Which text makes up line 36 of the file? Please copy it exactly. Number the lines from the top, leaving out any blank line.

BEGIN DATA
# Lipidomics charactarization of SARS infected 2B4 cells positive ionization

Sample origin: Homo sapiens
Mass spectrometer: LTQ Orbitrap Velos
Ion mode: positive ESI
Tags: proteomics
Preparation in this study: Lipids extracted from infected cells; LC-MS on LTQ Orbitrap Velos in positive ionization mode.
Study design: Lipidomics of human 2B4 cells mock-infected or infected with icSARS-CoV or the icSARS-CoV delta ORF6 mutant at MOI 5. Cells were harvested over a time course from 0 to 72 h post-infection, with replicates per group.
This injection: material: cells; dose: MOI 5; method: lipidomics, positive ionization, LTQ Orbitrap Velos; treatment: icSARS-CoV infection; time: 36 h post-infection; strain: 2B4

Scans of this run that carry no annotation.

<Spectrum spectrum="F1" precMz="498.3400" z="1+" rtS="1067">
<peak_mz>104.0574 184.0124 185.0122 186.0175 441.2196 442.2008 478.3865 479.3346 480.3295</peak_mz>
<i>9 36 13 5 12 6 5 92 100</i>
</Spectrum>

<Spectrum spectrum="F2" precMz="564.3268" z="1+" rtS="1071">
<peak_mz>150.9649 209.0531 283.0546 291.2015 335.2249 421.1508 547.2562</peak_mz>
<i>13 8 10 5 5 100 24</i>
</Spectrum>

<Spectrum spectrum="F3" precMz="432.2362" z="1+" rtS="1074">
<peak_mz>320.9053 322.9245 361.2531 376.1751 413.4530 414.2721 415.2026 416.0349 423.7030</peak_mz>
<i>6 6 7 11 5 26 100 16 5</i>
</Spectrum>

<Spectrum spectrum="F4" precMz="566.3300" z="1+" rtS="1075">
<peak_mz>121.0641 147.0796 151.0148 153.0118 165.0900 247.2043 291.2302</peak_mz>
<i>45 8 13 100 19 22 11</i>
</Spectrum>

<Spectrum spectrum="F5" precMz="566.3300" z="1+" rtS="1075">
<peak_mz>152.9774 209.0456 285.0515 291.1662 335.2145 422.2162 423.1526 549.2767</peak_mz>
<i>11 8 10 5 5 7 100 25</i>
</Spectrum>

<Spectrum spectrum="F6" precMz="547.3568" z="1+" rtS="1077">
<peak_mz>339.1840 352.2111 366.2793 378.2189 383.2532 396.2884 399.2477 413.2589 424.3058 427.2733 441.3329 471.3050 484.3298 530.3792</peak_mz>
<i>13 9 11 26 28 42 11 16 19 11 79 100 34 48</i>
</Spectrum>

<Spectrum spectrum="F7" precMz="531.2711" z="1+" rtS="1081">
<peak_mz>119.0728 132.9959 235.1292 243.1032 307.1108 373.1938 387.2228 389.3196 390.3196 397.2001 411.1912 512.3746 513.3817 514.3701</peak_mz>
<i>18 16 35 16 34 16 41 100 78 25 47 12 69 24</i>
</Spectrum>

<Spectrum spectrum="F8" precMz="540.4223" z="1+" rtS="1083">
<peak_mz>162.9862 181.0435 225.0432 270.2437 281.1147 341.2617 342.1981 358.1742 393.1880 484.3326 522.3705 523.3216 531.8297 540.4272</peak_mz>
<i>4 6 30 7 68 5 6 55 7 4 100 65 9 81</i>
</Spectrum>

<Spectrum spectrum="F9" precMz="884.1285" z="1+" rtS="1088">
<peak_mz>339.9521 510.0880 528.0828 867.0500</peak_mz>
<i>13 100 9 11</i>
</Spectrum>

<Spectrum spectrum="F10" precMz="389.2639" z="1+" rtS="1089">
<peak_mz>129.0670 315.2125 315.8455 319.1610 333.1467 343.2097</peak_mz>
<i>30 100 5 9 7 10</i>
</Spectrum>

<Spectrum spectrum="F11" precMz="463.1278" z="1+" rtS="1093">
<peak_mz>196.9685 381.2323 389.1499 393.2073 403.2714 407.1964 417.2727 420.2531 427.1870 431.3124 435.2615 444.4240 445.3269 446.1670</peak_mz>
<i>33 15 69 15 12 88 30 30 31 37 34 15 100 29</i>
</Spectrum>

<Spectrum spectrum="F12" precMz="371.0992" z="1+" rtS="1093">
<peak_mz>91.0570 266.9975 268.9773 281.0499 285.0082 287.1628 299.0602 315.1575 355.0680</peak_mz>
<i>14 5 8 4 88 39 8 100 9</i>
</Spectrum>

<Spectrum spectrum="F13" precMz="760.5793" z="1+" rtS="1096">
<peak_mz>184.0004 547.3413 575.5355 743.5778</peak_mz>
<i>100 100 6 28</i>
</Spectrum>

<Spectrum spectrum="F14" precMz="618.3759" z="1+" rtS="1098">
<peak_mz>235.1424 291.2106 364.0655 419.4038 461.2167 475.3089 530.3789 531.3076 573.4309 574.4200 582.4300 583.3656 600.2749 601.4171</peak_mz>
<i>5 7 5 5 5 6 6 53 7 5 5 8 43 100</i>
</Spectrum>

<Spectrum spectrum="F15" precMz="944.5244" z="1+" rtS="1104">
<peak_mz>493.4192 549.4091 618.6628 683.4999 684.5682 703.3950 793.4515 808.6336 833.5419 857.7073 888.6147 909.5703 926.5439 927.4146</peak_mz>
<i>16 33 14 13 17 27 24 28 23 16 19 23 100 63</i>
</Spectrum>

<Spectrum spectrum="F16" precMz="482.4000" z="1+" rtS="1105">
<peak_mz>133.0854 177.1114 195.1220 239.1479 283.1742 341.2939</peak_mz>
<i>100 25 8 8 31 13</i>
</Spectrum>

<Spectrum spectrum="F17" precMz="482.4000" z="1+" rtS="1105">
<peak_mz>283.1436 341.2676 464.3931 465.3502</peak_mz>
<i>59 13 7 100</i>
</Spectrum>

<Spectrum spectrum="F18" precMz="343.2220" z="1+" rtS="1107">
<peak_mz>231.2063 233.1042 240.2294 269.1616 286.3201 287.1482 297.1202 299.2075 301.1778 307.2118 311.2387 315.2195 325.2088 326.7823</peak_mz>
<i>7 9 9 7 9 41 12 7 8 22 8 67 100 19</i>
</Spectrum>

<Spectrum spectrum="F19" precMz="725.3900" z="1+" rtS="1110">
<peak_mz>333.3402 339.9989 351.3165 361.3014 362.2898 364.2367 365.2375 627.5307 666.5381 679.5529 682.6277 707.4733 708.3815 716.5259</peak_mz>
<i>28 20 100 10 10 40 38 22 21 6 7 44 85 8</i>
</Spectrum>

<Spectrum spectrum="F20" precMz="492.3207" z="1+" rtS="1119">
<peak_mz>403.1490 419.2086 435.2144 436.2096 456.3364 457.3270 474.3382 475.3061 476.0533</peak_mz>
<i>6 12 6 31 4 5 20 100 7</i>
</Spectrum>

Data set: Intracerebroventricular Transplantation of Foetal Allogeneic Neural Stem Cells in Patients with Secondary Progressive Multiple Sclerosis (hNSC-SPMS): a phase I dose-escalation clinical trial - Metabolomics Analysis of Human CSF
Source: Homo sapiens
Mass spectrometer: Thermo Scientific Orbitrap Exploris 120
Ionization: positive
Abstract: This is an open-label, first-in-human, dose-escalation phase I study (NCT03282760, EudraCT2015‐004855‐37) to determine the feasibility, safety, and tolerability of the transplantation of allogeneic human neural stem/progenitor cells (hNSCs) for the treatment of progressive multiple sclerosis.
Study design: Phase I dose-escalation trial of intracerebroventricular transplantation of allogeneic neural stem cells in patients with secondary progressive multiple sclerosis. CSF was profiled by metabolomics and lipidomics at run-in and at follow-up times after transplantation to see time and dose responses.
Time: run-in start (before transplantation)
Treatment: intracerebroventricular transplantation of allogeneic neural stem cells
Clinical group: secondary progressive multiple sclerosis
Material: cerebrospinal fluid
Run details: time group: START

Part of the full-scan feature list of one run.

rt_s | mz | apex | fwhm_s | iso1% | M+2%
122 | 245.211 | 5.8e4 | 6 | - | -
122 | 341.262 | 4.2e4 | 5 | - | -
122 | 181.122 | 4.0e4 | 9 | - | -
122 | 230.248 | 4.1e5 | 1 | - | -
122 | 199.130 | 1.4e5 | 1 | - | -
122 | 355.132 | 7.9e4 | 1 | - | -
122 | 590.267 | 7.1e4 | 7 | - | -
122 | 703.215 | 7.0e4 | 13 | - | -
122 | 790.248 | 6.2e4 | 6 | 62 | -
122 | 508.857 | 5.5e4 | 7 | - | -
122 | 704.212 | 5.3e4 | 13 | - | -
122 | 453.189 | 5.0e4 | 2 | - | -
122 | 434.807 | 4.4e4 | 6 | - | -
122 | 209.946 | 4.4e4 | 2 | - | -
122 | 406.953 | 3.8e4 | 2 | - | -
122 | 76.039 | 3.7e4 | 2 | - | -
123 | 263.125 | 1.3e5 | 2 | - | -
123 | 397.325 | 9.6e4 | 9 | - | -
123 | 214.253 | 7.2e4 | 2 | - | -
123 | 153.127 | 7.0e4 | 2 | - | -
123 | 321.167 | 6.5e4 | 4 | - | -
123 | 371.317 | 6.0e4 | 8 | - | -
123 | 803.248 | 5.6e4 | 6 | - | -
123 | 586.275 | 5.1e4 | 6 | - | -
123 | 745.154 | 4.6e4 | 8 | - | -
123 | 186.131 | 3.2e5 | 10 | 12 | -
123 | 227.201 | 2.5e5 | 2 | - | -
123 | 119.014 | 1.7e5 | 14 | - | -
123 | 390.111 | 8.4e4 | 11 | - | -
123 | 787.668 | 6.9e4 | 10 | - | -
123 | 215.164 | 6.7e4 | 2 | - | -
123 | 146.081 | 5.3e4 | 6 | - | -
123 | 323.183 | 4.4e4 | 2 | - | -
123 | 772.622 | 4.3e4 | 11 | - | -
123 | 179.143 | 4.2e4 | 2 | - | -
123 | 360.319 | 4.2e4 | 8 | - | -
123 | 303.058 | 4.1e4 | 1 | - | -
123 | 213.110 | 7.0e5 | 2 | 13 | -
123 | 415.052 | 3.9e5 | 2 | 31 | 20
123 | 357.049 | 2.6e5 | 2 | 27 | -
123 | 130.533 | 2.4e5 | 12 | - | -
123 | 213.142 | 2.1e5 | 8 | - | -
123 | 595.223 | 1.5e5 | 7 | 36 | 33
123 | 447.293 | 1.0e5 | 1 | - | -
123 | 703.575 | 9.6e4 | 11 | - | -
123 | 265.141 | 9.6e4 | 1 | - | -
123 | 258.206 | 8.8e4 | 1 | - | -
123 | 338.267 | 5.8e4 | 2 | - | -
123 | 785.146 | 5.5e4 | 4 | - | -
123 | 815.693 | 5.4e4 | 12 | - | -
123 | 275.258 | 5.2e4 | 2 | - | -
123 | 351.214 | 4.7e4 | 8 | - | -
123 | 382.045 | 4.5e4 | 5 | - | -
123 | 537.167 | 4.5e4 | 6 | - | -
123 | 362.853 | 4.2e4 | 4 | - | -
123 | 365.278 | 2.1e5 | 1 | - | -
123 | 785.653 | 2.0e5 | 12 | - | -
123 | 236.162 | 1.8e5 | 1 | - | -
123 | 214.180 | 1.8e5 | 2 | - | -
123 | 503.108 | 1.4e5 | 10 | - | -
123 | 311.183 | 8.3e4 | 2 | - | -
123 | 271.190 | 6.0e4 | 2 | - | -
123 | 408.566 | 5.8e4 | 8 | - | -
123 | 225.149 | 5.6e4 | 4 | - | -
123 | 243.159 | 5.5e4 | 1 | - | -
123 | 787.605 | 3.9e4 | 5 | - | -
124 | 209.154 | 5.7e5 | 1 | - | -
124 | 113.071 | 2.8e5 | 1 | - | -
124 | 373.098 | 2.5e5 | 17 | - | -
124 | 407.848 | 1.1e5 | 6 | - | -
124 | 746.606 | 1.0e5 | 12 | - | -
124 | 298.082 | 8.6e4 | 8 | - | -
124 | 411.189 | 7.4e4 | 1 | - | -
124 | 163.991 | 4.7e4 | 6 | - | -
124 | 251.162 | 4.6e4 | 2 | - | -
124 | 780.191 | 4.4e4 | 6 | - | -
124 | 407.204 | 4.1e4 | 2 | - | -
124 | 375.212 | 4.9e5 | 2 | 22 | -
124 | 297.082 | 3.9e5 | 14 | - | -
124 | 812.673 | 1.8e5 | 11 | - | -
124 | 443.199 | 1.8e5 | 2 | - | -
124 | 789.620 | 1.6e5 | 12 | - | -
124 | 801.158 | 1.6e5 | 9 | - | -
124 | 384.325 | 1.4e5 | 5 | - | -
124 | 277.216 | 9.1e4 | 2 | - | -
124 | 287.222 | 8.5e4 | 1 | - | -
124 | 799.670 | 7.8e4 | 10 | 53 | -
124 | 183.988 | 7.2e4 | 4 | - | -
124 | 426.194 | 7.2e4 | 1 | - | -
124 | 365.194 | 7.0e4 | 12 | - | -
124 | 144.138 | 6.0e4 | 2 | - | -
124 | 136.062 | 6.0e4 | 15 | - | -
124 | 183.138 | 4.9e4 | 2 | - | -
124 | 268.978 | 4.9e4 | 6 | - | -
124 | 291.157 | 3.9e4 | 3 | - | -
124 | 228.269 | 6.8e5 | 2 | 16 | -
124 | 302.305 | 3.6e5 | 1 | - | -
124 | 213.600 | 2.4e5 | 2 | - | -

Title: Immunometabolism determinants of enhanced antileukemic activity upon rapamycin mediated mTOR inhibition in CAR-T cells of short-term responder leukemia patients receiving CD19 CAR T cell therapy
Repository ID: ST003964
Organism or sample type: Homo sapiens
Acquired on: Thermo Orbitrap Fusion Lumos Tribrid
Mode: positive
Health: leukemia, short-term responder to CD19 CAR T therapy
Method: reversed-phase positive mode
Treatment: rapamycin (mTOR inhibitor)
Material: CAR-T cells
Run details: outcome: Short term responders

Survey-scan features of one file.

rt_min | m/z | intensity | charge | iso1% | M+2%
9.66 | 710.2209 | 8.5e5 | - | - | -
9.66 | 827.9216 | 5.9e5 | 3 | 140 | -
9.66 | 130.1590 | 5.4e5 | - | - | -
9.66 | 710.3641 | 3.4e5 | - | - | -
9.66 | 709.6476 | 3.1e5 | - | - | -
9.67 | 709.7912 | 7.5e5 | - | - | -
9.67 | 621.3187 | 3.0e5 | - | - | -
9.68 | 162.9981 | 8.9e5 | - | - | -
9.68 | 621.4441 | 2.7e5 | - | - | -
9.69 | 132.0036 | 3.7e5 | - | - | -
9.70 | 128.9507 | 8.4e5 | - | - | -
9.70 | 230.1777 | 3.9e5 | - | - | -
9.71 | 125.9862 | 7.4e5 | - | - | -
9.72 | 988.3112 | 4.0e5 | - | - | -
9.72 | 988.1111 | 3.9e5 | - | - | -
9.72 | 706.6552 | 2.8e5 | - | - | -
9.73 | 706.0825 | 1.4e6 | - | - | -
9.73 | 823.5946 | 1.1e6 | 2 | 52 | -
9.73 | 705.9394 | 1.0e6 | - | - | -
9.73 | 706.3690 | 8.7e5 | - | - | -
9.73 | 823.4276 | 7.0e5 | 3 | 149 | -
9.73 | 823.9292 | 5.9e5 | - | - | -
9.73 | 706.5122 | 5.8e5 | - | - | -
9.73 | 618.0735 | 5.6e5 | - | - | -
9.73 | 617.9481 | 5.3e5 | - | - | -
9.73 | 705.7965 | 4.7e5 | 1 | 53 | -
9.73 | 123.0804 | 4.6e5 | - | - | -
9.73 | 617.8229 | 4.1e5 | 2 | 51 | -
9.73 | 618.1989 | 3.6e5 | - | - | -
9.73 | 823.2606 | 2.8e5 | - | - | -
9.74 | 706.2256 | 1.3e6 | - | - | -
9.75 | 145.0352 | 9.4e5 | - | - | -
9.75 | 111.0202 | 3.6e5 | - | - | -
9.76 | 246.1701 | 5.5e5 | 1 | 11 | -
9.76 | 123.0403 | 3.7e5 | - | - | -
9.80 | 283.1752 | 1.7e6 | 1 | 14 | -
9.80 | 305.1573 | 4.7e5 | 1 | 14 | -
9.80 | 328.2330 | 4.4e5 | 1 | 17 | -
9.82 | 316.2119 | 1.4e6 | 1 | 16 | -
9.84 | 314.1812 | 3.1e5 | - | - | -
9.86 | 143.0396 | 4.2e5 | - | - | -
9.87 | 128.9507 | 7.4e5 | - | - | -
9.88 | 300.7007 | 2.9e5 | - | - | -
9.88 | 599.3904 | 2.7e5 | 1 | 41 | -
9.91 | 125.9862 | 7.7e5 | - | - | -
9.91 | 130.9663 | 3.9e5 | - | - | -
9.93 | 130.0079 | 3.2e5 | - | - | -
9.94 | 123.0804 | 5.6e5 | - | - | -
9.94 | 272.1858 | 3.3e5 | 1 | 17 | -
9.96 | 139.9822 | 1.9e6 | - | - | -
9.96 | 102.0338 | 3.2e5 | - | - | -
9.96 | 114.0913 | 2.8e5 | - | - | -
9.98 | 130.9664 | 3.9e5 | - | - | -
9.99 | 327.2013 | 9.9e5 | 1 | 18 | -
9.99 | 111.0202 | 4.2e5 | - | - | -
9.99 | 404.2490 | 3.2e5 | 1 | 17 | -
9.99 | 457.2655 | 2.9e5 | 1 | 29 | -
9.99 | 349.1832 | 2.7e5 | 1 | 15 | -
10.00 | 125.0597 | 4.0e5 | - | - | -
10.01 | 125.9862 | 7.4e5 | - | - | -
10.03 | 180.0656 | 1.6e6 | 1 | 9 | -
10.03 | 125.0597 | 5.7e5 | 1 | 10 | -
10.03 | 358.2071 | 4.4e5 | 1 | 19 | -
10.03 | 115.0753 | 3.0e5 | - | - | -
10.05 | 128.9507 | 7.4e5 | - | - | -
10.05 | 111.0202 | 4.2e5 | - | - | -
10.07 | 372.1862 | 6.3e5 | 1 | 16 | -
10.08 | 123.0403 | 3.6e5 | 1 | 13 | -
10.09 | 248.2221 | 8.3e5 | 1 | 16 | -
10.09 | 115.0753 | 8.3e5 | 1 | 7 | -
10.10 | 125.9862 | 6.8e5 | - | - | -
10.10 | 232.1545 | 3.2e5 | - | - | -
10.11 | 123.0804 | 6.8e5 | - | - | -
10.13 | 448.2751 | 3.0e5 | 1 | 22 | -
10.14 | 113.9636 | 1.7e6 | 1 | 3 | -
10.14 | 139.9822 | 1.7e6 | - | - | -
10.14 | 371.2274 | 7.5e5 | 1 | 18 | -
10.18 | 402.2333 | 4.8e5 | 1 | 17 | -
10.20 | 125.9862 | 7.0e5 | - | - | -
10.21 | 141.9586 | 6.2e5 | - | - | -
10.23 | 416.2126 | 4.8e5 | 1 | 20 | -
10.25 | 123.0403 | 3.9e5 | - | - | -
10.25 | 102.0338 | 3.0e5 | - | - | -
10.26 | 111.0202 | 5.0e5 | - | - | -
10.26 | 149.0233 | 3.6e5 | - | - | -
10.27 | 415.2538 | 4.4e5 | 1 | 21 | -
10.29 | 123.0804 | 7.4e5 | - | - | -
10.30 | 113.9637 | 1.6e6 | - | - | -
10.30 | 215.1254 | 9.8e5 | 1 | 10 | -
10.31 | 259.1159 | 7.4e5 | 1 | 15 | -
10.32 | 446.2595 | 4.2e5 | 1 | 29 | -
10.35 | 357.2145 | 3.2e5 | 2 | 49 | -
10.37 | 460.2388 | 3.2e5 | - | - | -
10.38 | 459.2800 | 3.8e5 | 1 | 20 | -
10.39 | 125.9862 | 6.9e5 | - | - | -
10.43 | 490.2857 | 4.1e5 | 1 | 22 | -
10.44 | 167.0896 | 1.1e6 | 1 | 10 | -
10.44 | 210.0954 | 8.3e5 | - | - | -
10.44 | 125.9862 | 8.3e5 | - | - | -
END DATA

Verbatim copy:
<i>18 16 35 16 34 16 41 100 78 25 47 12 69 24</i>